Bin2H retro update
Yes, someone out there is still wanting software for Windows 95! So, I produced my first dual-mode 16/32-bit DOS/Windows application.
I was surprised enough to get a user complaining when TFind stopped working on Windows 2000 – three years after Microsoft terminated even extra-cost extended support even for the Server variant – though reverting to building with an older toolchain and adjusting two API calls was enough to restore support.
Then someone complained that Bin2h didn’t run on Windows 95. Microsoft’s own support for Windows 95 ended at the end of 2001, the command line is actually a 16 bit DOS application and much of the operating system is still 16 bit code, limited to handling data in 64k segments – a very different environment from modern flat 32 or 64 bit systems.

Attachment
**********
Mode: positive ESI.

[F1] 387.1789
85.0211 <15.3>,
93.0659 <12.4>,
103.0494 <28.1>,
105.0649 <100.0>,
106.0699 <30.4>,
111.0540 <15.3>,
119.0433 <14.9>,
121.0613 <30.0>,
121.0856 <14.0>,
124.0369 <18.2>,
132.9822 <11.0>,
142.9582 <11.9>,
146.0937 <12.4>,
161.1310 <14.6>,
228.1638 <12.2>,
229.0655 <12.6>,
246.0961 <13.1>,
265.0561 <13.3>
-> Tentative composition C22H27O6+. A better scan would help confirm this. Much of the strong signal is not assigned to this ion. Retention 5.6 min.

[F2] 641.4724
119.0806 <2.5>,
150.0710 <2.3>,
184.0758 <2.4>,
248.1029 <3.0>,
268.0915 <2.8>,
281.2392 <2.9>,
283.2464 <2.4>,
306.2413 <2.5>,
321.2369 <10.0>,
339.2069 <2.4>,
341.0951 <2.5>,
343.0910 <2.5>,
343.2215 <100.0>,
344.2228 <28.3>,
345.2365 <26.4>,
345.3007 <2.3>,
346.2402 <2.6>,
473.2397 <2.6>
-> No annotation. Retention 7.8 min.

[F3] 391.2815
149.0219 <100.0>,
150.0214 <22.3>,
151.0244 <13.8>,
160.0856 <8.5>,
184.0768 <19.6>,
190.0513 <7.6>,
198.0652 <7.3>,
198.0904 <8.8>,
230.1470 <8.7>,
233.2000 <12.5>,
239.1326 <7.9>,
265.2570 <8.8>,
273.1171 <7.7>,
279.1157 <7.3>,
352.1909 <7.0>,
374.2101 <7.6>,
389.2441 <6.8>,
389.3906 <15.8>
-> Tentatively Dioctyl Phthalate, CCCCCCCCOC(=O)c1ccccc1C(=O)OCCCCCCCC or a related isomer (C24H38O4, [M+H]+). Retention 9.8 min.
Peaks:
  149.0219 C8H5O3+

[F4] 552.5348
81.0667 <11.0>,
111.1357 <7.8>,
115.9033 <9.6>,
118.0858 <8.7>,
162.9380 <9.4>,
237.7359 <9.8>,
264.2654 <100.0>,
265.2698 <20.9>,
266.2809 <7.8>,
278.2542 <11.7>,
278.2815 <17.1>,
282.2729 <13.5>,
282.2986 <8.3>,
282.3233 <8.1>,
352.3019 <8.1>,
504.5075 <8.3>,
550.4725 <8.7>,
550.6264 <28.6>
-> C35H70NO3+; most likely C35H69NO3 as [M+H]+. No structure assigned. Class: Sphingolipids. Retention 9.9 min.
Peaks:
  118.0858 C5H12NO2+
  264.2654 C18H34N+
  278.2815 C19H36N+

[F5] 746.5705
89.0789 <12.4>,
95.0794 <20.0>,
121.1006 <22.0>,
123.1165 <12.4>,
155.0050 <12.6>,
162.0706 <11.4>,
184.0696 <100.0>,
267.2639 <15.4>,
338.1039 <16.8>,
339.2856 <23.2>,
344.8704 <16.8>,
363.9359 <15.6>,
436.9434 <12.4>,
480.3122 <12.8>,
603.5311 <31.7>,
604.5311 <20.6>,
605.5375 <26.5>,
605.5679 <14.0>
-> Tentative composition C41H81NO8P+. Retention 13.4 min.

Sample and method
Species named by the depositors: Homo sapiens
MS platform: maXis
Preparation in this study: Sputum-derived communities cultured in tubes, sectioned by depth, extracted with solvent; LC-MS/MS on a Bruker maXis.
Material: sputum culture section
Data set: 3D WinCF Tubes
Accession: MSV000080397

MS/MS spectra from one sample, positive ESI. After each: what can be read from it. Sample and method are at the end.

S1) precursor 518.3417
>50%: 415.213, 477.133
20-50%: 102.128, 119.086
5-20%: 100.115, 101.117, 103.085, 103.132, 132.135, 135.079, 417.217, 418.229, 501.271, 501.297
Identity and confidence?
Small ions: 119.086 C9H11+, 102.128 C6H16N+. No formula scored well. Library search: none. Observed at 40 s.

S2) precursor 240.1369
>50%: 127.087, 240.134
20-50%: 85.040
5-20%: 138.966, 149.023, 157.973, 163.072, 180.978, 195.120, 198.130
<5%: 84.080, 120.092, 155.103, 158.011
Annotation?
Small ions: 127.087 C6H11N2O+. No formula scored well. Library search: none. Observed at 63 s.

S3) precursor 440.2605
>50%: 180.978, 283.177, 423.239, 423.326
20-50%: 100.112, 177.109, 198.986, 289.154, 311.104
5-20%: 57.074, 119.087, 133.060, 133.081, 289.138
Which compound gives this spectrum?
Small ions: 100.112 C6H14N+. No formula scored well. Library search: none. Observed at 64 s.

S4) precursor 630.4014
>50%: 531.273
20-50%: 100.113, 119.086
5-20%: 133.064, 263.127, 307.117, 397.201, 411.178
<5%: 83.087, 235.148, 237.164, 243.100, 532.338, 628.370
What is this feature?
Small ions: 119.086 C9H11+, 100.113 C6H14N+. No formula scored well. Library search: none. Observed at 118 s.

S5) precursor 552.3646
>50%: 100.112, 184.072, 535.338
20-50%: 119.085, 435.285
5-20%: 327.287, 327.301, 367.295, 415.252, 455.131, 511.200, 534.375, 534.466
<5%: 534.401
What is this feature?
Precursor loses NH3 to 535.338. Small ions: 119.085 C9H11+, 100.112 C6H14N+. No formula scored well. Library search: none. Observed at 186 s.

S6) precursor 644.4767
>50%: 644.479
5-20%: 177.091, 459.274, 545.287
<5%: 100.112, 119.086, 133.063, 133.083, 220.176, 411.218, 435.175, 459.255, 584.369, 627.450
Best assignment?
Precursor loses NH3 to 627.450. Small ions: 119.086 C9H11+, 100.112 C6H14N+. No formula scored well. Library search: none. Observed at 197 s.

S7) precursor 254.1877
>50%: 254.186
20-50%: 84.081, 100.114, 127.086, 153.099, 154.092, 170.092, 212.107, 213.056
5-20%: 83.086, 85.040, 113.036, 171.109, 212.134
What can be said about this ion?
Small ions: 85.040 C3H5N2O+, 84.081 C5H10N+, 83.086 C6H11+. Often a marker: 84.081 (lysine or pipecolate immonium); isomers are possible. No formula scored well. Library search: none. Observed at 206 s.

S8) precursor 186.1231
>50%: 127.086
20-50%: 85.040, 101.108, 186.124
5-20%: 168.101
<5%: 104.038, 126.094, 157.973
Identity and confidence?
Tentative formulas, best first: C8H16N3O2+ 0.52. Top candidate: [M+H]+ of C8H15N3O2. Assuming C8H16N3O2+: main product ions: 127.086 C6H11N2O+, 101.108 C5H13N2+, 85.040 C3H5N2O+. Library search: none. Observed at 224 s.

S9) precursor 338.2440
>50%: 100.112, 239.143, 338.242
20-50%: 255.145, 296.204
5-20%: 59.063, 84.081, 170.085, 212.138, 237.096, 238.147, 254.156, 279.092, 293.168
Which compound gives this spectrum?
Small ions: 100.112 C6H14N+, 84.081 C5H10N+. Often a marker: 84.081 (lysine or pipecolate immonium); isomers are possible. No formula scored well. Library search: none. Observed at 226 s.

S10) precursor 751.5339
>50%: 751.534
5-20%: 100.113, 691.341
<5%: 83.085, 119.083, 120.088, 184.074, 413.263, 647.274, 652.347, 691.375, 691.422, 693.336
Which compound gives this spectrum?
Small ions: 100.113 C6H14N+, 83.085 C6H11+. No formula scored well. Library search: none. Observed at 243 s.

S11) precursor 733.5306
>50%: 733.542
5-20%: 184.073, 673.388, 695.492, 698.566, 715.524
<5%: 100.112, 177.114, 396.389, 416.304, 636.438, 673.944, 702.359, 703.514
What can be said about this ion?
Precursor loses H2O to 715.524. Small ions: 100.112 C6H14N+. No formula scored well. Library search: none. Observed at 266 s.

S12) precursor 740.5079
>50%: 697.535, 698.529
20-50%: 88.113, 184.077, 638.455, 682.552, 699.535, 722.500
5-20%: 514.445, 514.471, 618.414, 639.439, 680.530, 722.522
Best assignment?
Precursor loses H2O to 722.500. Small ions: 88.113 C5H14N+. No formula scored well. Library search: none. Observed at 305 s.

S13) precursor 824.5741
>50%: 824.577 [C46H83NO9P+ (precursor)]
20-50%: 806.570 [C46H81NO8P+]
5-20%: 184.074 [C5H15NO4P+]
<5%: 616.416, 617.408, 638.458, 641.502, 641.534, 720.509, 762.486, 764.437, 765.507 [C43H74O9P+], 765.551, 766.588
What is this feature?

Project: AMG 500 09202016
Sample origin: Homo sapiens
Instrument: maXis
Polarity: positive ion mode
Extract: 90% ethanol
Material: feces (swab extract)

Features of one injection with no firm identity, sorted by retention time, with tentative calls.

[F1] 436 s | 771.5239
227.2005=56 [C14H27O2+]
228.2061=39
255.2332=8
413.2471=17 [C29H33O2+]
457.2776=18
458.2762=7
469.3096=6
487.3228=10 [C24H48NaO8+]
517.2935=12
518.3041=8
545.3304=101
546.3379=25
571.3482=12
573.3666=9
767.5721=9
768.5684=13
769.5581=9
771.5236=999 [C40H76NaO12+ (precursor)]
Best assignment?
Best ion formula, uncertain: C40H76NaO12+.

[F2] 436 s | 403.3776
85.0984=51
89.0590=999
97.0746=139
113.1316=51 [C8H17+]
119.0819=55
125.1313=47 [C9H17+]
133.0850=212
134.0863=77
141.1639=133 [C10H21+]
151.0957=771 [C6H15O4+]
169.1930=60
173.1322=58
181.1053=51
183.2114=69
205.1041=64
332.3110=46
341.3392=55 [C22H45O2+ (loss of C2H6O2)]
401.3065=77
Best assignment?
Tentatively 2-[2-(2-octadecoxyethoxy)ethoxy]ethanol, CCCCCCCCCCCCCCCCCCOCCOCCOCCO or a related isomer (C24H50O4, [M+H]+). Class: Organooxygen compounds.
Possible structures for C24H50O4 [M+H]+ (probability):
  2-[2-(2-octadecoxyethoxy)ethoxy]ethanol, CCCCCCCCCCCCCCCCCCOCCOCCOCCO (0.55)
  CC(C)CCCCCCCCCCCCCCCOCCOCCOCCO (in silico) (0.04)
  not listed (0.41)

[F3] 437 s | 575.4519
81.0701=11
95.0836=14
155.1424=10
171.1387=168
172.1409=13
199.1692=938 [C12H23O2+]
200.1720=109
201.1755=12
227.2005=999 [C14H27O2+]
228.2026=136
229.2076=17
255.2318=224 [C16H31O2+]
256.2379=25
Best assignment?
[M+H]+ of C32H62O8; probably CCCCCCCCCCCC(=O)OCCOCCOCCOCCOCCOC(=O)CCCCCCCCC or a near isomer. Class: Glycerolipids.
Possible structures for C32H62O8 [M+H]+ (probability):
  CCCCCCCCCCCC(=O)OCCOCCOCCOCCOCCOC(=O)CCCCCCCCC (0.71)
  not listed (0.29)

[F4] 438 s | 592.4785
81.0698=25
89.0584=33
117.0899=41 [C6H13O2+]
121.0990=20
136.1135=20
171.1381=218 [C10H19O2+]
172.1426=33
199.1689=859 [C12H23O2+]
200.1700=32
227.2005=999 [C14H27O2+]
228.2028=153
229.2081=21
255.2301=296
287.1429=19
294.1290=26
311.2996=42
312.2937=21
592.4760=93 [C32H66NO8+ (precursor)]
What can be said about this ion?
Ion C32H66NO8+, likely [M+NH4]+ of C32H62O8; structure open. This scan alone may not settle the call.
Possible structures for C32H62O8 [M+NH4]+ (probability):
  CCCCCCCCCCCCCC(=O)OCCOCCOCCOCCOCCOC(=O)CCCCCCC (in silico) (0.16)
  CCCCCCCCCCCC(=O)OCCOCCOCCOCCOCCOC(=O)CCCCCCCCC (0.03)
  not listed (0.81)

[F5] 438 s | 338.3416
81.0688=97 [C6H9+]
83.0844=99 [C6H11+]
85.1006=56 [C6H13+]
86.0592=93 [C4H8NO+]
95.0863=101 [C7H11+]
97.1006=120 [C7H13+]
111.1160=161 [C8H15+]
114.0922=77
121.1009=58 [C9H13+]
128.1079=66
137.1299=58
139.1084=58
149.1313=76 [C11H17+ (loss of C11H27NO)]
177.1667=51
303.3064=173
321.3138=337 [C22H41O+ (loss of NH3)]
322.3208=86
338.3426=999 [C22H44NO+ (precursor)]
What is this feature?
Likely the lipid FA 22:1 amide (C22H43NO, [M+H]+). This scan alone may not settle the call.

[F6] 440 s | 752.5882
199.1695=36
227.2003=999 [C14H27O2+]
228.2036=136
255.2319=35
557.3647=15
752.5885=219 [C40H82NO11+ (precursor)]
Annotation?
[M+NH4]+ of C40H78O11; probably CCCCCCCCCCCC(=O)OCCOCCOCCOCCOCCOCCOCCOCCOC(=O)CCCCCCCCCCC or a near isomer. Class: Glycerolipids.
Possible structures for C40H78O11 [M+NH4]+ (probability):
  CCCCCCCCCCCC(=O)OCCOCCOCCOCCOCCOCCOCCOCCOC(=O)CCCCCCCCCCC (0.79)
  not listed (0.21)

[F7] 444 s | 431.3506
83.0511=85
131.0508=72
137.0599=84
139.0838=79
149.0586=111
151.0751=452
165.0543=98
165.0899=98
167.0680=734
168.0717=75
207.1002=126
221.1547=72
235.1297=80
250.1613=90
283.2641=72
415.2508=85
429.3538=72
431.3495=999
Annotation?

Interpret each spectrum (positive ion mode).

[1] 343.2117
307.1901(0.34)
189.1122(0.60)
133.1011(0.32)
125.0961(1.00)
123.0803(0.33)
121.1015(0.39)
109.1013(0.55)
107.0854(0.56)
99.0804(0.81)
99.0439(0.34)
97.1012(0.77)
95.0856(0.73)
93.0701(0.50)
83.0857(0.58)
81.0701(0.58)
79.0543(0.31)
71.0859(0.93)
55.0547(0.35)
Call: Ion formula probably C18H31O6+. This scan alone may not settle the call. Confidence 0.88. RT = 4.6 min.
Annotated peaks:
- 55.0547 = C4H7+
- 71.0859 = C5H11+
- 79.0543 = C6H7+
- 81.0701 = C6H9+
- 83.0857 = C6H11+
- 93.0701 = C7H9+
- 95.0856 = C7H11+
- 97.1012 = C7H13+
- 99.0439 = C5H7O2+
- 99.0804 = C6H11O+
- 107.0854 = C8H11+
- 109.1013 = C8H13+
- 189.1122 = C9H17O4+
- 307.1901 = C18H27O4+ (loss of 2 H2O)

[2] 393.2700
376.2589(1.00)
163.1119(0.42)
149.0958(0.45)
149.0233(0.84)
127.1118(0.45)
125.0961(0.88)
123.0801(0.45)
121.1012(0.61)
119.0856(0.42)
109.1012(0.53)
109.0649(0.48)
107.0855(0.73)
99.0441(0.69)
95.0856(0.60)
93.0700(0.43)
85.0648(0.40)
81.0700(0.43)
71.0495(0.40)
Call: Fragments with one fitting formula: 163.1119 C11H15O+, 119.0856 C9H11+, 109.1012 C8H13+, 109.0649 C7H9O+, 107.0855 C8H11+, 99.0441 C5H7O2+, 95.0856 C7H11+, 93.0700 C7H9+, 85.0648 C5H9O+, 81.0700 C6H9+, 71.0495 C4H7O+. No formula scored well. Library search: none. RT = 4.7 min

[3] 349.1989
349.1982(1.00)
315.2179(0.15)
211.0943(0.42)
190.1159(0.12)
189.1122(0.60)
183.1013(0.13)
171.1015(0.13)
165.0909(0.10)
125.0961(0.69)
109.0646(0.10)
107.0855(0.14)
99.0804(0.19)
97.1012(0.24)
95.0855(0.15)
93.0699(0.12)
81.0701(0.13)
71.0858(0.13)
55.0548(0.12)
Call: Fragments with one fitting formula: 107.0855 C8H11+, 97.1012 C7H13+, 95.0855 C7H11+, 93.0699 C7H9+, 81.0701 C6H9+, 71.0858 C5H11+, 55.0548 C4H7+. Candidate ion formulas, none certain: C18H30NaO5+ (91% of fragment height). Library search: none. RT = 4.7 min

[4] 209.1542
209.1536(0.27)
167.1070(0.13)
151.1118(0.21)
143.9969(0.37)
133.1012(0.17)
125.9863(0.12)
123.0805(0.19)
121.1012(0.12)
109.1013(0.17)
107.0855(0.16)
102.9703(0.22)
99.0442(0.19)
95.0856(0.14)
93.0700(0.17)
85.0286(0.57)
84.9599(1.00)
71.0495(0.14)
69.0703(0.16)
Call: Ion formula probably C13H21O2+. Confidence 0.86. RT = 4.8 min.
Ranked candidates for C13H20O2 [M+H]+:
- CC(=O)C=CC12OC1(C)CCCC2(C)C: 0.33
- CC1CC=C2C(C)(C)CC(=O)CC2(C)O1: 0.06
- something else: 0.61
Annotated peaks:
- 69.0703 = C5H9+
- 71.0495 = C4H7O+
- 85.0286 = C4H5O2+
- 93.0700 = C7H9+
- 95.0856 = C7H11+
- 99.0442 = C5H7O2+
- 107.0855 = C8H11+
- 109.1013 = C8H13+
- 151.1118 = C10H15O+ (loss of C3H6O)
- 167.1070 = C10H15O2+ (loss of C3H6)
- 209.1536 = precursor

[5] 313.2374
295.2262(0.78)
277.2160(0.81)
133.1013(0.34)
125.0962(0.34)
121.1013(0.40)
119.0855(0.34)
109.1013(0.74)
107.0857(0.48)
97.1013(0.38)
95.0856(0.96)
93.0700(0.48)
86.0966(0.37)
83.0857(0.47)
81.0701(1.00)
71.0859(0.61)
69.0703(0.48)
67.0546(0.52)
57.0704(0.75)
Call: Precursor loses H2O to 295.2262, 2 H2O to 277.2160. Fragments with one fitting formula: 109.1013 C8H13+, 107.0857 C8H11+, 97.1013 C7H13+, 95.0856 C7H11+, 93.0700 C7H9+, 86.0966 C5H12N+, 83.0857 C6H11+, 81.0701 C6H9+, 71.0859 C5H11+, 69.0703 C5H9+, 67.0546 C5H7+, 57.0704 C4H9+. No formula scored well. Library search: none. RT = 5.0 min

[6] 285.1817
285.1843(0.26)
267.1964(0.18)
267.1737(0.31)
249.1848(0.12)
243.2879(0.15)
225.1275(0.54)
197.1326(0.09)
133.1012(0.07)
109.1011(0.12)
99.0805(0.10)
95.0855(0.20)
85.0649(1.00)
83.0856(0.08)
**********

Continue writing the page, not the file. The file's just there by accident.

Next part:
Still, there was no real reason Bin2h couldn’t be made to function on older platforms – just how far back could I go and still have a single file? Almost all the way, in fact: because 32 bit Windows applications incorporate a 16 bit “stub” (which normally displays a simple error message, noting that the application in question requires Windows, then exits), it’s possible to combine both 16 and 32 bit code in a single file. The HX DOS extender exploits this duality to great effect.
So, I back-ported the code to plain old 16 bit DOS, then inserted that as the stub component in the existing 32 bit Win32 version and signed the resulting file: a single bin2h.exe which can be used on systems from MS DOS 6.22 (and probably earlier, though I lack a test system for that at present) to 64 bit Windows 8.1, despite the latter having dropped support for 16 bit EXE files entirely.
Despite supporting 1980s MS-DOS, the whole application is still a fully-fledged Win32 application at home on Windows 8.1, complete with cryptographic signature via Verisign: an elegant solution I will document fully in a later post.blog comments powered by Disqus